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Thursday, 26 May 2011

Two teens delayed entering pleas in Marin County Superior Court May 20. The case involves the murder last week of an alleged rival gang member.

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Carlos Eduardo Gutierrez, 18, and Bryan Sandoval Rocha, 17, both of San Rafael, are charged with killing 21-year-old Jeffrie Lee Olmstead of Corte Madera after a car chase in San Rafael on May 11. Rocha is being tried as an adult.

Both teens are also charged with participation in a street gang and assault, Deputy District Attorney Yvette Martinez-Shaw said.

Gutierrez also is charged with felony vandalism of a Ford Explorer, the car Olmstead got out of before he was fatally stabbed on Woods Street in San Rafael, and Rocha is charged with personal use of a weapon, Martinez-Shaw said.

The defendants are scheduled to return to court to enter pleas to the charges June 2.

Two juveniles, ages 16 and 17, who also were involved in the incident, are charged with participating in a street gang.

All four suspects are documented gang members, San Rafael police spokeswoman Margo Rohrbacher said.

The murder

Police said rival gang members armed with bats and sticks were seen running in the 600 block of B Street around 5 p.m. May 11.

They left the area in a white Pontiac Grand Am and a red Ford Explorer and the Ford chased the Pontiac west on Ross Street until the Pontiac turned onto Woods Street, a dead end, Rohrbacher said.

The occupants of the vehicles then began fighting in the street, Rohrbacher said.

Three occupants in the Ford, including Olmstead, were stabbed, Rohrbacher said. Olmstead told his friends to leave him and he went to a nearby house for help, Rohrbacher said. The residents called 911 and gave Olmstead first aid, but he collapsed in the front yard as the combatants left in their vehicles, Rohrbacher said.

Olmstead was taken to Marin General Hospital, where he was pronounced dead.

Two occupants of the Ford who suffered minor injuries were dropped off in the emergency room of the hospital. They were treated and released, Rohrbacher said.

An ongoing problem

Meanwhile, the Marin County civil grand jury released a report examining gang activity in the county on May 23. The document’s release was not pegged to the recent homicide, foreperson Fred Cushing said.

“The body of this largely informational report is intended to shed light on the various facets of a very complex topic by providing the reader the same information this Grand Jury was privileged to examine,” it states, without drawing any definite conclusions as to whether gang violence is escalating countywide.

A grand jury report released in 2008 concluded, “Marin’s gangs are less violent and their numbers are growing more slowly than in other Bay Area communities.” However, interviewees who interact regularly with gangs almost unanimously said that gang violence has escalated following the 2008 report, the document says.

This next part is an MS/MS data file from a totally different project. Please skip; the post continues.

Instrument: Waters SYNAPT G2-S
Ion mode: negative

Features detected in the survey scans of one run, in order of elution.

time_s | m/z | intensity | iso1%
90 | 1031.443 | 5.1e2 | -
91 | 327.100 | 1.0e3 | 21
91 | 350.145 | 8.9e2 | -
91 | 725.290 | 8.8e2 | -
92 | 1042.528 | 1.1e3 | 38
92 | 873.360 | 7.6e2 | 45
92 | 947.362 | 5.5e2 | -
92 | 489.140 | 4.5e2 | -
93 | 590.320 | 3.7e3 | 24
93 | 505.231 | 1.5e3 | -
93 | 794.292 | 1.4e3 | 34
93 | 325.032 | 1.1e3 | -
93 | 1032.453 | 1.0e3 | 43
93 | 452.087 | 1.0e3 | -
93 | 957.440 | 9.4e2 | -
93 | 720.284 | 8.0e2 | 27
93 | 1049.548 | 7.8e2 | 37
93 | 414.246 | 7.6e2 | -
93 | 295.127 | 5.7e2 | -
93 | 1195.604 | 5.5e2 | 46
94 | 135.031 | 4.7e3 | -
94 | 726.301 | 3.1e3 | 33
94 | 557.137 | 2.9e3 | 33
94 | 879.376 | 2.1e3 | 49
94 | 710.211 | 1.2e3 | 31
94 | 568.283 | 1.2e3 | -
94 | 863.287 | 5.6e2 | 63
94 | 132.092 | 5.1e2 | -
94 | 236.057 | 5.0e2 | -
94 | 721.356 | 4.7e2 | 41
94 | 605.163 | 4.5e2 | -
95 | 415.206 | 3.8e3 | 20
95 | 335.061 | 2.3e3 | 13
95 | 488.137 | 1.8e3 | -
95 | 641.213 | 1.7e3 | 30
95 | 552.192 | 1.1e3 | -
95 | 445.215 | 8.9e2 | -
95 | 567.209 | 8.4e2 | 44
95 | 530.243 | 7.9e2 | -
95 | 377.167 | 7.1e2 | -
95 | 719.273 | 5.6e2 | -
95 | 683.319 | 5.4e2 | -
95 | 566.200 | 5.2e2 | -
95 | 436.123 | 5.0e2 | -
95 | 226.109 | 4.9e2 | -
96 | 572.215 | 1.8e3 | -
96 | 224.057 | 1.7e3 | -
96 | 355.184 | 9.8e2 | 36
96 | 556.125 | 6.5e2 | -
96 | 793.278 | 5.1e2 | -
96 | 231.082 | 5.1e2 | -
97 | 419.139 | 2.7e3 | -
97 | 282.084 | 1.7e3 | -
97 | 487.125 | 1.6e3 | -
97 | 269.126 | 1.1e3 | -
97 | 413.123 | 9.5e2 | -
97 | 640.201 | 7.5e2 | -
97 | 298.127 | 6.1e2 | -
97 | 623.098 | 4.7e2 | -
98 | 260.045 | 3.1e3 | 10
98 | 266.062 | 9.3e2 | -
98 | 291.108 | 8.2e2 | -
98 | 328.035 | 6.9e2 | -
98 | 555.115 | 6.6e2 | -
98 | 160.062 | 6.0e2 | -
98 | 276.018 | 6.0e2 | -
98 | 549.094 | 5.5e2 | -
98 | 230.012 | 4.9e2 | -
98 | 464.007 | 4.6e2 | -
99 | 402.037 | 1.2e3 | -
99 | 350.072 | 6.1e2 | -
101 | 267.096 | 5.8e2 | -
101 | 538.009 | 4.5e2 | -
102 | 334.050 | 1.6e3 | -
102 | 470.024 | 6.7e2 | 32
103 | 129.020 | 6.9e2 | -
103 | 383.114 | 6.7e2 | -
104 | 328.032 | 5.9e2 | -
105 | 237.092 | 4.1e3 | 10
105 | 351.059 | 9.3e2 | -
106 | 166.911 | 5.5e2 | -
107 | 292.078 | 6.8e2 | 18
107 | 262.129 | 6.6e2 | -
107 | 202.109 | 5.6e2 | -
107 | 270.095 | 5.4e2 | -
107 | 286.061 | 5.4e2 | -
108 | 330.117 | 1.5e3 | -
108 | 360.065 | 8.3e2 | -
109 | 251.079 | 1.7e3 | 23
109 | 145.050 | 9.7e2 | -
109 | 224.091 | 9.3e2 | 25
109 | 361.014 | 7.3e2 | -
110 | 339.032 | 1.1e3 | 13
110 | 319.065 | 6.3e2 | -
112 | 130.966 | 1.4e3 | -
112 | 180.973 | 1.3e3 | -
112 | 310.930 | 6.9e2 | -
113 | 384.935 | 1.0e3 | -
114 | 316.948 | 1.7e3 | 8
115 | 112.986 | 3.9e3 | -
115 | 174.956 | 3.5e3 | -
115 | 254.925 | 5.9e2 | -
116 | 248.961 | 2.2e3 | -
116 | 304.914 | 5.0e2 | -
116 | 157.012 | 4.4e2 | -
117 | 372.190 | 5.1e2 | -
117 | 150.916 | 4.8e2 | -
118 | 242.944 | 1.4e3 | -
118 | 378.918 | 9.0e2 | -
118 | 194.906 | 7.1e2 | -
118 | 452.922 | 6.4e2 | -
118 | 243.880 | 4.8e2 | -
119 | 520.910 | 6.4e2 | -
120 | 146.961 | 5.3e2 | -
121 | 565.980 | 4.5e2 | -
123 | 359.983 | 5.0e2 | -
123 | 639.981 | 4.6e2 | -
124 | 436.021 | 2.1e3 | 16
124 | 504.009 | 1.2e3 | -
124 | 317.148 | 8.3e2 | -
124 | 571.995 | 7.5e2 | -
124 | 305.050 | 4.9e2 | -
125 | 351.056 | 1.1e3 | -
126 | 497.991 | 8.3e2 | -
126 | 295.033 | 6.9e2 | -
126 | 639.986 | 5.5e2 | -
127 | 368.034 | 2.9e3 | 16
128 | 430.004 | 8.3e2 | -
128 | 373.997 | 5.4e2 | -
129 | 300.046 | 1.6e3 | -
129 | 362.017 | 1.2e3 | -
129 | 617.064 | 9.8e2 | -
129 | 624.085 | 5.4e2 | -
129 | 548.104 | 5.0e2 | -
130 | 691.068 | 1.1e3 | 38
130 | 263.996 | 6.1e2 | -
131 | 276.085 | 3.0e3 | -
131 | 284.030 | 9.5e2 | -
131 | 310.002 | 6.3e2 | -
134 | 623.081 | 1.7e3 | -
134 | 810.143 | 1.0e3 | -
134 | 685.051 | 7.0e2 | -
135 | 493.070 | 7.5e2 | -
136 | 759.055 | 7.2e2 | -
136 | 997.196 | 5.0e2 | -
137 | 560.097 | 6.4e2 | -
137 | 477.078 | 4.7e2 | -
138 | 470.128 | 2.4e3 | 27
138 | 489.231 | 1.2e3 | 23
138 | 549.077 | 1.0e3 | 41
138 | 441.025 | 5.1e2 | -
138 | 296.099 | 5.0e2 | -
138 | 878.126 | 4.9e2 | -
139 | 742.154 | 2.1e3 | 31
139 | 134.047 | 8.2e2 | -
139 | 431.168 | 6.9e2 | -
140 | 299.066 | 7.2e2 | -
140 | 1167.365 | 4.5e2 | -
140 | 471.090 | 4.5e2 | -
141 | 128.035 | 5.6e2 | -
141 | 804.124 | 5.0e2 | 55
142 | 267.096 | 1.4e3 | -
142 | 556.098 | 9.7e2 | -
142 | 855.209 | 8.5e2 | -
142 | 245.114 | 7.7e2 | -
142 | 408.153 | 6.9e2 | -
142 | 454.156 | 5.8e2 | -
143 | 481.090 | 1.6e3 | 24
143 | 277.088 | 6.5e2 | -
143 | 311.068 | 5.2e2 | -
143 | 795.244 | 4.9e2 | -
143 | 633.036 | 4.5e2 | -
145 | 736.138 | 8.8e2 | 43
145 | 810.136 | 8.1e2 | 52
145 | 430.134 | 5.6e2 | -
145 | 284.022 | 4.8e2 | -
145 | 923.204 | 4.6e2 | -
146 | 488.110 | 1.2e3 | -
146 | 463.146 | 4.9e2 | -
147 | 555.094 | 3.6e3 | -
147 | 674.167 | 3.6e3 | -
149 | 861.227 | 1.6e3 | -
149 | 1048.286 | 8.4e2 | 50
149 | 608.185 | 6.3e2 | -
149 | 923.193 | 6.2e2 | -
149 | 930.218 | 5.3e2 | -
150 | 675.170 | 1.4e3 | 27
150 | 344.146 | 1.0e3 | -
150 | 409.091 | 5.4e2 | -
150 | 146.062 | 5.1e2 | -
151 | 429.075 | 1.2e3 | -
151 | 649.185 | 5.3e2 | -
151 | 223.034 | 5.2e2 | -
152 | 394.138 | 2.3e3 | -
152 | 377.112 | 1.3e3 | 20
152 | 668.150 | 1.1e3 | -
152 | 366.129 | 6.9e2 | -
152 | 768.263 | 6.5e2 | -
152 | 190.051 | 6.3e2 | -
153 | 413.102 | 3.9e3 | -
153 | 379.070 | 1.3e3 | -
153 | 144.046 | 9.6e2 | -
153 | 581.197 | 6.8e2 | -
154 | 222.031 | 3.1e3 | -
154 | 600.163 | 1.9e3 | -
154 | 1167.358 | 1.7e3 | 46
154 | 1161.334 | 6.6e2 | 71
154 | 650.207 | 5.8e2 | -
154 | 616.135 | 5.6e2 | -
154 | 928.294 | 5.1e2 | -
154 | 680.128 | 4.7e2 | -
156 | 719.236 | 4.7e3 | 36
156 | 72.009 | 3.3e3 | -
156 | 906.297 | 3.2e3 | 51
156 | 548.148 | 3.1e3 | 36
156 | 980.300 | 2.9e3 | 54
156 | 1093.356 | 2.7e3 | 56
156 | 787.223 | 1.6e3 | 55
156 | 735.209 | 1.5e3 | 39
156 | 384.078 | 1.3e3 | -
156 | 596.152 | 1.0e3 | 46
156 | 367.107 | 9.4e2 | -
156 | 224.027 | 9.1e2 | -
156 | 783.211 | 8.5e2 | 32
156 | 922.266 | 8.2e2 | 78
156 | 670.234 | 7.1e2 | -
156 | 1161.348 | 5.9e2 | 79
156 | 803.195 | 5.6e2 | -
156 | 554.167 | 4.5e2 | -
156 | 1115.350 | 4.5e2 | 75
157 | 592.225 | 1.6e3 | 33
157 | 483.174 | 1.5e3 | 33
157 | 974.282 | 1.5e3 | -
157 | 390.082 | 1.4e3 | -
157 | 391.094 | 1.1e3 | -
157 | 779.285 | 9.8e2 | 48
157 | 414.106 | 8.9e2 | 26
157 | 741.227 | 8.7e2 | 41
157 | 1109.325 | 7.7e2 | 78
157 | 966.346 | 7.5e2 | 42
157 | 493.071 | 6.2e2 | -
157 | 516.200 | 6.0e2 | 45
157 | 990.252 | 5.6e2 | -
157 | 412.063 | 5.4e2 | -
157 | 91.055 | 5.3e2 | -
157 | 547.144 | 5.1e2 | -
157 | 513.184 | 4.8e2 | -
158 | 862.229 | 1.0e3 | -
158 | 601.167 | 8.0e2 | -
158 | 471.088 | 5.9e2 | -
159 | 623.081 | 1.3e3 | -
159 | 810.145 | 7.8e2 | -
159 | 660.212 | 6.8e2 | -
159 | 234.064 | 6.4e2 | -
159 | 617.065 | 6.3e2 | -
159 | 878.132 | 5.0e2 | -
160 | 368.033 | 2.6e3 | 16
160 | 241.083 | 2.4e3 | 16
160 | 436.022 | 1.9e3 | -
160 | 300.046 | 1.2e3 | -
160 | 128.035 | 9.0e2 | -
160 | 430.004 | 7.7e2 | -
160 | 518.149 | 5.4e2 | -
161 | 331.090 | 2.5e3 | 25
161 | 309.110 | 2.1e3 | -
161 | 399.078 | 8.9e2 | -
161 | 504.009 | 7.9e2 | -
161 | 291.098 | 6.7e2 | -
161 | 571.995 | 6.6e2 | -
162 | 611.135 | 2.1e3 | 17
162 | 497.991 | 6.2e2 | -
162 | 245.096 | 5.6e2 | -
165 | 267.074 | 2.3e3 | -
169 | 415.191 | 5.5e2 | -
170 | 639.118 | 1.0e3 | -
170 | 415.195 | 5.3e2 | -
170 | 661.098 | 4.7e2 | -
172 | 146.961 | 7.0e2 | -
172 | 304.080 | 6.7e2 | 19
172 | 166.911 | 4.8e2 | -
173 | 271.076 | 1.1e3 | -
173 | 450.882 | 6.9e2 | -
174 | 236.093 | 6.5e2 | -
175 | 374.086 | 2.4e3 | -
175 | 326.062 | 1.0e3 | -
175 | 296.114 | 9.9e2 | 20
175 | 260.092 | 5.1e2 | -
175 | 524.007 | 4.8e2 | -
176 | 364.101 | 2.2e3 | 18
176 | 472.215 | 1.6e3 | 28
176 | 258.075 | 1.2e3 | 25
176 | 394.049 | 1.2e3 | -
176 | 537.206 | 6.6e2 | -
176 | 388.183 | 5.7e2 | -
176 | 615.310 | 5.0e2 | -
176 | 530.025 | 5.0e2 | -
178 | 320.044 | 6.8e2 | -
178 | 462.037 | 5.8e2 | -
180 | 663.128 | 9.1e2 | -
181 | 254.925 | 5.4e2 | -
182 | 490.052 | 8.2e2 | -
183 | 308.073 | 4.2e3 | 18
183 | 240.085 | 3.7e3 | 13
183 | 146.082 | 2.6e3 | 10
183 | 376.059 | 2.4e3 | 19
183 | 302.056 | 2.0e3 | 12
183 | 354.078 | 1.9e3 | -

Nortenos and Surenos are the largest gangs in the county, it reports. Generally, gangs are run by “kingpins” who are often operating out of prisons. San Quentin’s highest gang members are merely “middle management,” according to prison staff, while the highest gang officials can be found in maximum-security prisons like Corcoran and Pelican Bay.

Motivation for joining a gang varies, the document says. Some gang members are the offspring of two or three generations of members. Others had been placed in foster or group homes that were, they said, “physically abusive” or poorly managed, and turned to gangs for support. Clique affiliation with gangs in Juvenile Hall offered safe passage, some told the grand jury, while rejection would mean isolation or abuse.

The report is based on information gathered from firsthand experience (from ride-alongs and sweeps) as well as from law enforcement, government officials and documented gang members. It is subtitled “A Tale of Two Counties” because gangs members feel they exist in a separate sphere from the rest of Marin.

“They took delight in the fact that they see us, but we tend not to see them,” the document reads. “They were amused to call our attention to the fact that citizens of Marin who eat in restaurants, have their landscapes groomed, cars washed or repaired, or take local buses, have most assuredly rubbed shoulders with bona fide gang members.”


Sunday, 22 May 2011

Adrian Rodriguez, 21, of Santa Ana was detained Wednesday night during a traffic stop near McFadden Avenue and Raitt Street,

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Adrian Rodriguez, 21, of Santa Ana was detained Wednesday night during a traffic stop near McFadden Avenue and Raitt Street, police said. He was booked on one count of murder and gang enhancements at the Santa Ana City Jail, said Santa Ana police Cpl. Cpl. Anthony Bertagna.

Adrian Rodriguez, 21, of Santa Ana, is accused of being involved in the fatal altercation that happened Sunday night outside Taqueria Zamora in the 3100 block of South Main Street, police said.

Rodriguez is accused of being involved in the fatal altercation Sunday night outside Taqueria Zamora in the 3100 block of South Main Street, police said.
The shooting occurred after two groups of rival gang members got into an argument inside the restaurant, according to police. The argument continued in the parking lot, where members of both groups pulled out handguns and shots were fired, Bertagna said.
Detectives have not revealed what role Rodriguez played in the confrontation.
Officers responding to reports of gunfire found 32-year-old Sergio Maldonado suffering from life-threatening wounds. He was taken to a hospital, where he died.
During the investigation, gang detectives determined a second man was injured during the shooting and tried to flee to Mexico to seek medical treatment, Bertagna said.
On Monday night, police got a call from a hospital in San Diego. Staff told police that Arnie Zavala, 20, of Santa Ana showed up at the hospital suffering from a gunshot wound and died, Bertagna said. Zavala and Rodriguez were associated with the same group, he said.